For the first time, a passenger on board Prince’s airplane is revealing what happened the night it needed to make an emergency landing in Moline, Ill., enroute to Minneapolis from Atlanta.
Judith Hill tells the New York Times that only she and Prince’s longtime friend, Kirk Johnson, were passengers with Prince when his eyes became fixed and he nodded off.
She said if she hadn’t been looking at him at the time, she might have thought he’d just fallen asleep in the early-morning hours as the plane was about an hour away from Minneapolis.
She immediately got Mr. Johnson, who was near the front of the plane. And when they couldn’t rouse Prince, they alerted the pilot, who called air traffic controllers in Chicago for help at 1:12 a.m., reporting an unresponsive man on board. “We knew it was only a matter of time; we had to get down,” Ms. Hill said. “We didn’t have anything on the plane to help him.”
Ms. Hill was “very freaked out,” she said, as they kept trying to wake him, shaking him and calling his name, while the plane descended. At 1:17 a.m., it made an emergency landing in Moline, Ill., where an ambulance met them. Paramedics and Mr. Johnson carried Prince, 57, into the vehicle, and he was revived on the tarmac with a shot of Narcan, which is typically used to treat opioid overdoses. Eighteen minutes after landing, the ambulance took him to nearby Trinity Moline Hospital.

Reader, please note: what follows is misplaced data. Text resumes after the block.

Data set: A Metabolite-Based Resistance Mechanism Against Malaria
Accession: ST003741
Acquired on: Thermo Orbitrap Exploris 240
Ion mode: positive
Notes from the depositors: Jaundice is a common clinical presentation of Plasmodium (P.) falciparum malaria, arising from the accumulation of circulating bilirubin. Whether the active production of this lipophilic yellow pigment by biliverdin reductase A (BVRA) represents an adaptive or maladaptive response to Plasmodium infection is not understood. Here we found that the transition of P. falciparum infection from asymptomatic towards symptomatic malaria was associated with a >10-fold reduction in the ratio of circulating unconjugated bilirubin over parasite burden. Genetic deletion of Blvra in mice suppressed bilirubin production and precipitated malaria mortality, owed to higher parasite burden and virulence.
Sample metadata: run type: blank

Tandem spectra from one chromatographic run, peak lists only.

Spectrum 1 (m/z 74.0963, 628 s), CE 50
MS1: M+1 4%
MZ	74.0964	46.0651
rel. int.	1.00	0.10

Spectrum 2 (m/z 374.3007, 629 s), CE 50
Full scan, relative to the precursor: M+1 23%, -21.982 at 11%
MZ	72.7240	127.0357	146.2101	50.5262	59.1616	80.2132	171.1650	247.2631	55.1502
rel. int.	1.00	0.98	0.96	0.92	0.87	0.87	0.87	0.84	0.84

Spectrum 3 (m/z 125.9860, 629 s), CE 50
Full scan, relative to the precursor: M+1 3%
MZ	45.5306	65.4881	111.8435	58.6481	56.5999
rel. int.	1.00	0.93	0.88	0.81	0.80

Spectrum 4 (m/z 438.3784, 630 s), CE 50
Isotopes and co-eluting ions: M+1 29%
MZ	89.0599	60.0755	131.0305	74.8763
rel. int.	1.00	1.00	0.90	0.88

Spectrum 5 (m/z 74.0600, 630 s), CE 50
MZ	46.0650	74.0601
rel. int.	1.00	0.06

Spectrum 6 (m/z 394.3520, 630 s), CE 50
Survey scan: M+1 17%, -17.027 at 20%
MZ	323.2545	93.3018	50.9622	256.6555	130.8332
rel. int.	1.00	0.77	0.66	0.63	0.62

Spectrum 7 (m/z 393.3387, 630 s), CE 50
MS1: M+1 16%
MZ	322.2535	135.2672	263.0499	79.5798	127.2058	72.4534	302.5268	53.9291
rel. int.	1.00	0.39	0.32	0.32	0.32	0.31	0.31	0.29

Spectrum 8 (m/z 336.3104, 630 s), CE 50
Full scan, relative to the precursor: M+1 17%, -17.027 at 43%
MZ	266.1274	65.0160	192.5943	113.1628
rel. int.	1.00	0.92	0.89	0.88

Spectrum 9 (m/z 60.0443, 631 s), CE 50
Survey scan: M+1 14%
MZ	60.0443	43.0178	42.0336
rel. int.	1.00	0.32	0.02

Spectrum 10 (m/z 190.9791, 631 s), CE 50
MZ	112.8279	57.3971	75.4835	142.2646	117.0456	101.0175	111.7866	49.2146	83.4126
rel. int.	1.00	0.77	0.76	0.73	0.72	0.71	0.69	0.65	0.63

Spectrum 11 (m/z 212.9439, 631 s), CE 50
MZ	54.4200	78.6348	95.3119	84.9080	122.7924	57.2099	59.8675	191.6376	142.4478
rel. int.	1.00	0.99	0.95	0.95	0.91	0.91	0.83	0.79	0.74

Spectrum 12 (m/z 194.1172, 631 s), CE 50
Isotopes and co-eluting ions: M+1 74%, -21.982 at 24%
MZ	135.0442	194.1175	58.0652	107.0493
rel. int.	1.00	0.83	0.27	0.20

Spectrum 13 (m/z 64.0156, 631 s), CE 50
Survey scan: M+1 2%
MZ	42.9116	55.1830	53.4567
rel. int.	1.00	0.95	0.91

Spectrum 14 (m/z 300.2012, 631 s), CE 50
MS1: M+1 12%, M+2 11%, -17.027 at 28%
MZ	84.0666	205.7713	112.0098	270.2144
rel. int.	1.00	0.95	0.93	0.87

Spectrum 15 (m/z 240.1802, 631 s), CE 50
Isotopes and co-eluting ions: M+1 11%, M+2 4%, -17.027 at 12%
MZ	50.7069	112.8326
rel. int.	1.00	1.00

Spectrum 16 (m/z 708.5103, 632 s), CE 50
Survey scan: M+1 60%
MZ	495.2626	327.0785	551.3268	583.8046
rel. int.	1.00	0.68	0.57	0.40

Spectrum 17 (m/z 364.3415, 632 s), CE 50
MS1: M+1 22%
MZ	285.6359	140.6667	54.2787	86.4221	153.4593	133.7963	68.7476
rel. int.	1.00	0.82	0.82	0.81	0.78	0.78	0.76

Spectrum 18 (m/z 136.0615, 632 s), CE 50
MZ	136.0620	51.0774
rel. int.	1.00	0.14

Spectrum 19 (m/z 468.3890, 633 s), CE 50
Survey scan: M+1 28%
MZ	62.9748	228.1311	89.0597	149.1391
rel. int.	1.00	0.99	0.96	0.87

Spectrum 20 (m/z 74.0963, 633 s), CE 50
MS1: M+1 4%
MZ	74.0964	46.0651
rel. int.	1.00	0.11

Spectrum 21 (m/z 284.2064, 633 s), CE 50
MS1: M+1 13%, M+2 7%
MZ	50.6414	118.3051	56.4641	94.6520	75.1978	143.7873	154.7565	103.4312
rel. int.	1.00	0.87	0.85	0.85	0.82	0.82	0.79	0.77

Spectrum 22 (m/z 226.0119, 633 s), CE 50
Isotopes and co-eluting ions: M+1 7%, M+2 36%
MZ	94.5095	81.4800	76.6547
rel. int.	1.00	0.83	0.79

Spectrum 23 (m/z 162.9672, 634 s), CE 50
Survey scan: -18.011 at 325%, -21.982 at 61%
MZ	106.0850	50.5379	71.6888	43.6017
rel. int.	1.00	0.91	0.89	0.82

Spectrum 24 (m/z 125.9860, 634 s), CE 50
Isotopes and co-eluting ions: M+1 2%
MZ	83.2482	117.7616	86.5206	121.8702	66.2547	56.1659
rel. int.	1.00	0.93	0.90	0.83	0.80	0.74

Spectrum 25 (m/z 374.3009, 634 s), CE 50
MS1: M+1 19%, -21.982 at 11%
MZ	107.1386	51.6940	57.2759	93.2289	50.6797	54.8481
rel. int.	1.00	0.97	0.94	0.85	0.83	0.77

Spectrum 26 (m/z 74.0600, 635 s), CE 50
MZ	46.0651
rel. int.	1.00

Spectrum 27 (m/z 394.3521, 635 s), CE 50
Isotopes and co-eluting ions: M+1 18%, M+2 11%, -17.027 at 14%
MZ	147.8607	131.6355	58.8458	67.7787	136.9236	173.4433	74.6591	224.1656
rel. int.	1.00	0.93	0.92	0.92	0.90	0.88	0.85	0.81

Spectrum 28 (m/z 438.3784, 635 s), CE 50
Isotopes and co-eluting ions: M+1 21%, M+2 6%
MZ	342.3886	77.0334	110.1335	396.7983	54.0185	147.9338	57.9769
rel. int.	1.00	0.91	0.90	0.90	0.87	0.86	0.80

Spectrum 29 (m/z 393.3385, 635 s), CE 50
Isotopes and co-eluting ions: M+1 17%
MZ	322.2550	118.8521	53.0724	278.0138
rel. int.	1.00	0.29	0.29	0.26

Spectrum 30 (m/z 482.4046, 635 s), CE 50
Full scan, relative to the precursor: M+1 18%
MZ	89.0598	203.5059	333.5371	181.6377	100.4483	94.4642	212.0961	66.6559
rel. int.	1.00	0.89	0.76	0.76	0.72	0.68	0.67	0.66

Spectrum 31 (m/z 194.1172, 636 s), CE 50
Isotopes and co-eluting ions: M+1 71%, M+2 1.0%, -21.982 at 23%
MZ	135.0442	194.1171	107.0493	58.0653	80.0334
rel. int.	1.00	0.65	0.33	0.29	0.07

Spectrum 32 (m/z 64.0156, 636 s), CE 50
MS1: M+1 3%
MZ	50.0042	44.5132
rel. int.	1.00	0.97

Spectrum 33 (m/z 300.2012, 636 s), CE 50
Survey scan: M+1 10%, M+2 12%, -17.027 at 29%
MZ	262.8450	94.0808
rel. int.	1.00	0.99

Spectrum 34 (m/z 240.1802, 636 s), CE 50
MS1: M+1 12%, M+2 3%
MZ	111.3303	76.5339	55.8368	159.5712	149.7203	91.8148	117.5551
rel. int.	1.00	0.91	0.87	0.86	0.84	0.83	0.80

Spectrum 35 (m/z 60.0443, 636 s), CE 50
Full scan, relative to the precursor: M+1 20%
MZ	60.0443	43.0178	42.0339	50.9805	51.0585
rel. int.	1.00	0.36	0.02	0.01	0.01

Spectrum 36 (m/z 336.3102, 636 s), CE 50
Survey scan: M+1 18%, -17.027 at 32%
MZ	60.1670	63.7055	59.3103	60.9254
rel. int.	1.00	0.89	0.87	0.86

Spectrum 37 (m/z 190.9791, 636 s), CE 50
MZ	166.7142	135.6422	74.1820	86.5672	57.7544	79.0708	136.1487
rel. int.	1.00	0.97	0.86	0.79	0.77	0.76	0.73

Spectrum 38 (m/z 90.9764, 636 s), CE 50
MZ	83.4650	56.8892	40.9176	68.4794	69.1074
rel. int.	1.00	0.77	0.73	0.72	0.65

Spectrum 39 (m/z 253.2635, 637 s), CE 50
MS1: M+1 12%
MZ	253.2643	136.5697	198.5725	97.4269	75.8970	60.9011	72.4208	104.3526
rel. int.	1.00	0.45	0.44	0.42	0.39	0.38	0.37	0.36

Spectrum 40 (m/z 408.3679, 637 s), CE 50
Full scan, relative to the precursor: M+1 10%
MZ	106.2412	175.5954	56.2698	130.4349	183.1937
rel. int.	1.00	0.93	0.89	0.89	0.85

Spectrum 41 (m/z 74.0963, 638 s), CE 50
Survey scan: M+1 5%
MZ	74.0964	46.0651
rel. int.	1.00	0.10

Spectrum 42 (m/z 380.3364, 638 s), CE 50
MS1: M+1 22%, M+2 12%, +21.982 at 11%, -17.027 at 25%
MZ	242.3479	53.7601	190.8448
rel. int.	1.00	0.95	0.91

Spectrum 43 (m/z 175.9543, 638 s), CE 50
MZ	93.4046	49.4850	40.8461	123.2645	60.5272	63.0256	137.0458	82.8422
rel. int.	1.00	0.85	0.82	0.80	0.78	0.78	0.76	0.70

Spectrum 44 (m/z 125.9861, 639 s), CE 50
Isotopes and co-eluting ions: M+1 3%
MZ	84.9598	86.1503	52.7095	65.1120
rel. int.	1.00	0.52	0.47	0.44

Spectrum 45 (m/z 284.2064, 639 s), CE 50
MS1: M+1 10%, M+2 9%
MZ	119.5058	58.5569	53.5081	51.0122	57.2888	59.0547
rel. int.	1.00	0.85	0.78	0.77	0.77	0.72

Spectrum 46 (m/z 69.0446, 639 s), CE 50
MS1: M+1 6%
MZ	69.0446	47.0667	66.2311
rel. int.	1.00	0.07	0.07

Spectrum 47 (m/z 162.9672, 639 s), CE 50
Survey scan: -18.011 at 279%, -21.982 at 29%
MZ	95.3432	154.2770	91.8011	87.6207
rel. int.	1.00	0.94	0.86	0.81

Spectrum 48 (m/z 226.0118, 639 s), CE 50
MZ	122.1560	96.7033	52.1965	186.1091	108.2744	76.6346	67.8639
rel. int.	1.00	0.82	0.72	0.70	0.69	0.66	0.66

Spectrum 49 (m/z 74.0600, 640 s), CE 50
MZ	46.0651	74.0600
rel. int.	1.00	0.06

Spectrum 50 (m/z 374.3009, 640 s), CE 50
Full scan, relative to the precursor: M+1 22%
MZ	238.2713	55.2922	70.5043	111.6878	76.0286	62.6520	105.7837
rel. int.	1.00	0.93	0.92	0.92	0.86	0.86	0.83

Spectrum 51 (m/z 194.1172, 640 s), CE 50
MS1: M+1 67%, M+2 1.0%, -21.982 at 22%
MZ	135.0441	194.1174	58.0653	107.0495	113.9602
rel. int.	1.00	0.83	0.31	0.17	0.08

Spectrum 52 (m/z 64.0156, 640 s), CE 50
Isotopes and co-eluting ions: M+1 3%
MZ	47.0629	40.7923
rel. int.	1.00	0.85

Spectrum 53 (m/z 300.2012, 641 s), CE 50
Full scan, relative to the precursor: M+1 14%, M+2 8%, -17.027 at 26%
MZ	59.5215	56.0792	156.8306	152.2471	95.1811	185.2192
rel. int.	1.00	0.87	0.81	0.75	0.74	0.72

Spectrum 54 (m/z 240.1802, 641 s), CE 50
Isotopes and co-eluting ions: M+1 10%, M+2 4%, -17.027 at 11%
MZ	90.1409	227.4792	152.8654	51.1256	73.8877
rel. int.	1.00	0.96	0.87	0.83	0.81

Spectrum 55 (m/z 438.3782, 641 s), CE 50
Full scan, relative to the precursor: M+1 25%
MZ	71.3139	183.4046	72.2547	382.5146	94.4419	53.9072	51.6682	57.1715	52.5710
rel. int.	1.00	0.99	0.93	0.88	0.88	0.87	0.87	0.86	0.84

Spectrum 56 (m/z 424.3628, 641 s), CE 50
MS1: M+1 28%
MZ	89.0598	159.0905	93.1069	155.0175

“I only know what everyone knows about his pain — I read about it,” she said. “He was quick on his feet. Never said anything, that this is hurting, never a sign of struggle. That’s why it’s all very shocking.”
Prince wanted to leave the hospital but she and others convinced him to stay until late in the morning.
“He wasn’t dreary or drowsy, or anything,” she told the Times “He wanted to watch ‘Zootopia. He loved those films. I was going to pull it up on my phone. He said: ‘No, no, no, not here. We’re going to pick a special time and place to watch that.’”
Although she said she’d never seen him such a state before, she didn’t say — and apparently wasn’t asked– if she’d ever seen him pop painkillers before. That’s a bit curious because she indicated thata fter returning to the Twin Cities, Prince realized he needed help, apparently at the urging of her and others.
“He did it because he was concerned, and he wanted to do the right thing for his own body,” Ms. Hill said. “And that’s the part that breaks my heart, because he was trying. He was trying.”
Prince agreed to a series of tests with a local physician he’d seen earlier.
Dr. Michael Schulenberg arrived at Paisley Park with test results about an hour after Prince was found dead a few mornings later.
“‘I had to fight for my life,'” Hill recalls Prince telling her after his recovery from the overdose in the hospital in Moline. “‘I remember hearing your voices from afar and saying to myself, ‘Follow the voices, follow the voices, get back in your body, you gotta to do this.’ And he said it was the hardest thing he’d ever done, to get back into his body like that.”
A commenter asks all the right questions:
If Prince had chronic pain, what did his doctor advise, did they prescribe the Fentanyl, in what dose, and how often. Did Prince, who was very small, follow the prescription or not. If he followed the dosing advice, this is a different story with different repercussions. Dangerous product.
If Prince took more than what was prescribed, did his doctor ignore it and prescribe more early because he was a “friend” (someone who wanted to be close to a superstar). Negligence.
Or did Prince have multiple sources, hide it from his doctors and assume the risk?